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Healthy Home Living Tips

Living in a dry and warm environment is good for everyone, but for people with a respiratory condition it is vital for them to stay well.

Many houses are damp and cold, leading to more colds and flu which aggravates respiratory conditions. Making your home dry, warm and pollution-free will make it a healthy home and also save you money and energy.

 

How to stay dry and keep moisture out

  • Put lids on pots when cooking
  • Dry clothes outside
  • Vent your clothes dryer to the outside
  • Air your house on fine days
  • Air clothes, shoes and wardrobes regularly
  • Use extractor fans or open windows in the kitchen and bathroom to remove moisture
  • Remove mould or mildew from walls, shower curtains, etc. with a fungicide e.g. very diluted household bleach.
  • Check for water leaks from guttering, plumbing etc, and have them repaired
  • Ensure that there is adequate drainage around your house
  • Black plastic on the ground under the house will keep it drier and easier to heat
  • An in-roof ventilation system will reduce condensation
  • Consider double glazing if you are building or replacing windows

How to stay warm and keep heat in

  • Have well-fitting curtains and pull them at night to keep heat in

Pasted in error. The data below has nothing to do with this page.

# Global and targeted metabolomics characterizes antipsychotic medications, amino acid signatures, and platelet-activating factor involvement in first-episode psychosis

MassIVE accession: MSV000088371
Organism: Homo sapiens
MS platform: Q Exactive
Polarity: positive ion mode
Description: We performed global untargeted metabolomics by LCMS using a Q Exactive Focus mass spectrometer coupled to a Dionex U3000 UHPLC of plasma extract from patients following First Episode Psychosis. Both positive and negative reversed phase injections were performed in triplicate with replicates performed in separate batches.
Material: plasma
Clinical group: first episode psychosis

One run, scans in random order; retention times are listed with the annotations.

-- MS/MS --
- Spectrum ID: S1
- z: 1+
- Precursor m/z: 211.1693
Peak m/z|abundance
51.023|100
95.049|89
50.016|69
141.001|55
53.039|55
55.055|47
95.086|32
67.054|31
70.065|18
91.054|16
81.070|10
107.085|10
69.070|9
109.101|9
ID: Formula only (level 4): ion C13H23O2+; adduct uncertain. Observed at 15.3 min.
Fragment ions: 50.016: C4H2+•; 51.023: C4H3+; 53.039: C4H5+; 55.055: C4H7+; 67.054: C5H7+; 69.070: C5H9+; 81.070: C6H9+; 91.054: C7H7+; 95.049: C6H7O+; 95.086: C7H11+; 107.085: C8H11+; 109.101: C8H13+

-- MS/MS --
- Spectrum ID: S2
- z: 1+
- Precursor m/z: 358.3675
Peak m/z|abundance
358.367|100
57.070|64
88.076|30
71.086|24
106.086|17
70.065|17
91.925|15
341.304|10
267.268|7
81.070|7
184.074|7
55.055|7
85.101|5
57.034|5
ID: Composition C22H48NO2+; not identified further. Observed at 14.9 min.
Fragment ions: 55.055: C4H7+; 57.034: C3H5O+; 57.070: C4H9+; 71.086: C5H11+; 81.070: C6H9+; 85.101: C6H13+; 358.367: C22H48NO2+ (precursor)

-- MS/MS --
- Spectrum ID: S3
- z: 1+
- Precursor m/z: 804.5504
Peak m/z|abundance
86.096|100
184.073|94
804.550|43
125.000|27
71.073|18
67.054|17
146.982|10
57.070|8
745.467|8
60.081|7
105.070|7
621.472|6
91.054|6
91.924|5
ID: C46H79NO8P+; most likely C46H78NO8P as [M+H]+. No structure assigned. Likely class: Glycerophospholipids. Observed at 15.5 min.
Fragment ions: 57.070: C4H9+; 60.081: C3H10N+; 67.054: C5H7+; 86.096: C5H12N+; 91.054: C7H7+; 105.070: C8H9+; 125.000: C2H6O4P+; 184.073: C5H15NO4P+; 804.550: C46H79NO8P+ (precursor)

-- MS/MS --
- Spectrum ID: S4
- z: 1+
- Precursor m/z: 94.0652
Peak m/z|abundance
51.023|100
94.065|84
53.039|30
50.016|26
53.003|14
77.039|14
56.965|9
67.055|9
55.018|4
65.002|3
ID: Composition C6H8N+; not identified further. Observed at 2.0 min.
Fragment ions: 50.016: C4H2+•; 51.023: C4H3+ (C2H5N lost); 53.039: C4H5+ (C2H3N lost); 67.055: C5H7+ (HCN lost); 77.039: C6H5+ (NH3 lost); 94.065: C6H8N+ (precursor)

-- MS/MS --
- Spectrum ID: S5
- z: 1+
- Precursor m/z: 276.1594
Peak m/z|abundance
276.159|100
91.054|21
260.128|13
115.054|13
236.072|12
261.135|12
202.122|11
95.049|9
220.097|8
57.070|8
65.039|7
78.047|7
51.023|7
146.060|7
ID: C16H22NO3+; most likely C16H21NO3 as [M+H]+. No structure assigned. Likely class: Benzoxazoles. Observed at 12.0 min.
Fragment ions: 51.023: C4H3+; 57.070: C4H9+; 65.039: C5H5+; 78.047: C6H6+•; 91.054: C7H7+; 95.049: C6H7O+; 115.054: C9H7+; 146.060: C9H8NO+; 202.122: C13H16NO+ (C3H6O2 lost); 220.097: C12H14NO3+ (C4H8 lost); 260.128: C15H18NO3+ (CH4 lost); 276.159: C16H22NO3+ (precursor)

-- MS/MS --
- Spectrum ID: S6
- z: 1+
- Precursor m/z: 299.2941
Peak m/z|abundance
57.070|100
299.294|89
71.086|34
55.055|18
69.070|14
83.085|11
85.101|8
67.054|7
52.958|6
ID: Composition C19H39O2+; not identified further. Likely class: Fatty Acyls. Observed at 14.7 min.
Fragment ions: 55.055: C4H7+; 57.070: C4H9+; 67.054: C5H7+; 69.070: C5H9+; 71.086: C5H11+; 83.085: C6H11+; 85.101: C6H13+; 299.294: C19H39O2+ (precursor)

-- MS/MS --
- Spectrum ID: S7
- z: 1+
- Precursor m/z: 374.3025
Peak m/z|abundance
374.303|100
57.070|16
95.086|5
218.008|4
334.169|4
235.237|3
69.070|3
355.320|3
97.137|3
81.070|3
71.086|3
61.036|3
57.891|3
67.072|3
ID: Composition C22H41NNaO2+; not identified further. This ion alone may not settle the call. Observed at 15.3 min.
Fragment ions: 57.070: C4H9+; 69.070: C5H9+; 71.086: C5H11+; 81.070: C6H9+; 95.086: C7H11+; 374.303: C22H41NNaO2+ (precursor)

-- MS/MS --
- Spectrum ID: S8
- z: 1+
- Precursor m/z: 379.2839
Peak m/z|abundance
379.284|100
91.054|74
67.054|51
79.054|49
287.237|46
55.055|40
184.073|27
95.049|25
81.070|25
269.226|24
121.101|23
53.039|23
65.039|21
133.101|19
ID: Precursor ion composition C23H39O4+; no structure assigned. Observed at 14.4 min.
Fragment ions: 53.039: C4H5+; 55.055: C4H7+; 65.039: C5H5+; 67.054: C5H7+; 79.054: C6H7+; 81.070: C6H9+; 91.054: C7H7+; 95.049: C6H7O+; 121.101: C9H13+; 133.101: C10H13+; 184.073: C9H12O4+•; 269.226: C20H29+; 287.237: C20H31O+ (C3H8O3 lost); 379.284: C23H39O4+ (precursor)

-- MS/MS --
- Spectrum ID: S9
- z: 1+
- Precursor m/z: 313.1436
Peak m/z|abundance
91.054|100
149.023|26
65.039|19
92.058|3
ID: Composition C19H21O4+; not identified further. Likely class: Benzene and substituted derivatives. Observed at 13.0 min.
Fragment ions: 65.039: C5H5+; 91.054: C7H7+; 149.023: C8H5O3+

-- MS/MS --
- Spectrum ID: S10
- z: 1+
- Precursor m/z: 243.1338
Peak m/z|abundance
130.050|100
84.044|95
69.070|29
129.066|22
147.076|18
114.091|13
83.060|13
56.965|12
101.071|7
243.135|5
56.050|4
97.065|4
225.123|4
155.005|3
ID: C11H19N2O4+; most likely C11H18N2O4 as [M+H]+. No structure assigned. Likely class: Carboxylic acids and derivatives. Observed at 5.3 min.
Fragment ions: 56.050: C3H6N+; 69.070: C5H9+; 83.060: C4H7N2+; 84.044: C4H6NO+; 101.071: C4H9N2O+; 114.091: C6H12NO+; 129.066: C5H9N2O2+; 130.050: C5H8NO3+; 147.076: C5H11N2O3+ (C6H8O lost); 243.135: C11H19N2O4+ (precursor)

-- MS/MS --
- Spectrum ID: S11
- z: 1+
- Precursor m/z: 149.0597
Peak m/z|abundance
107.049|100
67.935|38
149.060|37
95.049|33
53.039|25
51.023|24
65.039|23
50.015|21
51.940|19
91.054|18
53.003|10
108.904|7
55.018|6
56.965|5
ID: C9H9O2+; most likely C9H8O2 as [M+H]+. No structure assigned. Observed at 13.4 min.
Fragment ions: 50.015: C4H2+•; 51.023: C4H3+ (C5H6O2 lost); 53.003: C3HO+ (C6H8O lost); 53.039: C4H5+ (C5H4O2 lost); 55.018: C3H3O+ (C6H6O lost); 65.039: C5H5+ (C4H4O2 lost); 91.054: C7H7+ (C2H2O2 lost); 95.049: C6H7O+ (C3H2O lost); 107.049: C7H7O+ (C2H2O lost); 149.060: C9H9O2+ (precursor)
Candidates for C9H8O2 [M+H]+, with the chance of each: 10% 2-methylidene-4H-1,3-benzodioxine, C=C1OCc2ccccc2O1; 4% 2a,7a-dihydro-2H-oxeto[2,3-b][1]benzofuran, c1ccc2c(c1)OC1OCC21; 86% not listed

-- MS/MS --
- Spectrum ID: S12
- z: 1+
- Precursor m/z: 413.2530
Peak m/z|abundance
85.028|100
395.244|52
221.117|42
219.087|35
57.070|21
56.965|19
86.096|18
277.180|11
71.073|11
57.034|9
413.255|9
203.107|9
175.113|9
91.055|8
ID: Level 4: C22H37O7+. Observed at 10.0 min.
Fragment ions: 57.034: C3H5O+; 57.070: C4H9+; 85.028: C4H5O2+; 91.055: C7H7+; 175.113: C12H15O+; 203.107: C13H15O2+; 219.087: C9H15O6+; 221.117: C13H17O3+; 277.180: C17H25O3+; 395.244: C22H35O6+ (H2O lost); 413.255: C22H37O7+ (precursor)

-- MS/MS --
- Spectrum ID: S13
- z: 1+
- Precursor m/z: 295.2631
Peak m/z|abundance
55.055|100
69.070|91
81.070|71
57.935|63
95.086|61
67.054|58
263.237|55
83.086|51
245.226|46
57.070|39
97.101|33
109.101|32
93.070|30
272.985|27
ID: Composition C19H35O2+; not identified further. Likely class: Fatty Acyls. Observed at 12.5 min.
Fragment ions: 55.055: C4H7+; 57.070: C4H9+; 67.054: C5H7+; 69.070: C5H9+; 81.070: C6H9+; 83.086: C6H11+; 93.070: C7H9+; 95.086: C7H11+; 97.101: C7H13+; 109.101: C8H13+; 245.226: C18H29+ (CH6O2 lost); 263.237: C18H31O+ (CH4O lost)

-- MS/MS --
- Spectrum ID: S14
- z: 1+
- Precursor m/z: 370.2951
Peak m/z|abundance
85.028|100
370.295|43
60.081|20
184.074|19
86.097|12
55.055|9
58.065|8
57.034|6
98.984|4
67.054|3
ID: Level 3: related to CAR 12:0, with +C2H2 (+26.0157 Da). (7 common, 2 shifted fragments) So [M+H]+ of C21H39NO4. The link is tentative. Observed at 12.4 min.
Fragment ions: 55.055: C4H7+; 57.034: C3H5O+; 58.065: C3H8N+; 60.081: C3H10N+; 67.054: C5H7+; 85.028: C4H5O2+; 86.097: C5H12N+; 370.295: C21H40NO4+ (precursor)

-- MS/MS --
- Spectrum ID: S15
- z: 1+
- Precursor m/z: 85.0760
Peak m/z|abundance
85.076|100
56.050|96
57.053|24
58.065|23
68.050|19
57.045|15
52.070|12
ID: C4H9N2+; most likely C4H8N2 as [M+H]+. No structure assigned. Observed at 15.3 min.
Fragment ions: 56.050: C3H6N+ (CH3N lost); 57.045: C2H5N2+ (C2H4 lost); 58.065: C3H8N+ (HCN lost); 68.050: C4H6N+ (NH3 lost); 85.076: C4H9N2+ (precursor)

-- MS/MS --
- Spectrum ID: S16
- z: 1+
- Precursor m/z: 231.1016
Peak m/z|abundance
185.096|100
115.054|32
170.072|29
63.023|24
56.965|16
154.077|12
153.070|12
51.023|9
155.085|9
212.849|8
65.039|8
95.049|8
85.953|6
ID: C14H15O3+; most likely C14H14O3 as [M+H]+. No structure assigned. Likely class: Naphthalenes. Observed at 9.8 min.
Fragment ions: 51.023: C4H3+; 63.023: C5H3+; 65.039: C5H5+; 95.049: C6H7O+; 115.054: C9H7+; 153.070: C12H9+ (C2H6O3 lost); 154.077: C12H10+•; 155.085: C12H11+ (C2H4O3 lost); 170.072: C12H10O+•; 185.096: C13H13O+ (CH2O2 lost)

• Use draught stops under doors and draught proofing strips around windows and doors
  • Use a healthy form of heating such as a flued gas heather, heat pump, pellet or wood burner
  • Insulate your ceiling and under the floor to keep heat in and heating costs down**

*Unflued gas heaters release moisture and harmful gases into the home

**40% of heat can be lost through an uninsulated ceiling and 10% through the floor

How to stay pollution-free and keep air clean

  • Make your home smokefree. Stop smoking or smoke only outside
  • Use an electric or flued gas heater rather than unflued gas heaters
  • Air your house on fine days
  • Limit the use of strong-smelling cleaners, air fresheners and flysprays
  • Keep dust to a minimum – dust with a damp cloth and vacuum regularly
  • Consider hard floors and rugs, ideally with underfloor insulation, instead of fitted carpets

Dealing with Condensation

Condensation occurs when water vapour is converted into liquid water. If the air temperature drops, at night for example, some of that moisture will be released when the warm air comes in contact with a cooler surface like a wall, ceiling or window pane and then droplets of water form on the surface. This contributes to mould growth and makes houses feel colder and more difficult to heat. Mould is also a trigger for asthma.

Our daily habits create a cycle of condensation – even morning showers and cooking breakfast produce water.  Ventilation is important for reducing and controlling condensation. Fortunately is takes just a little effort to do this. The cheapest and most effective method is to have windows open a small amount over long periods of time. (Security concerns can be addressed through fitting security stays or fitting aluminium windows with passive ventilation and condensation channels.) Externally vented extraction systems in the kitchen (range hood) or bathroom (extraction fans) will reduce moisture levels significantly. Close doors to the bathroom or laundry if large amounts of water vapour are being produced so that it doesn’t spread throughout the house, and open the window in those rooms to allow water vapour to escape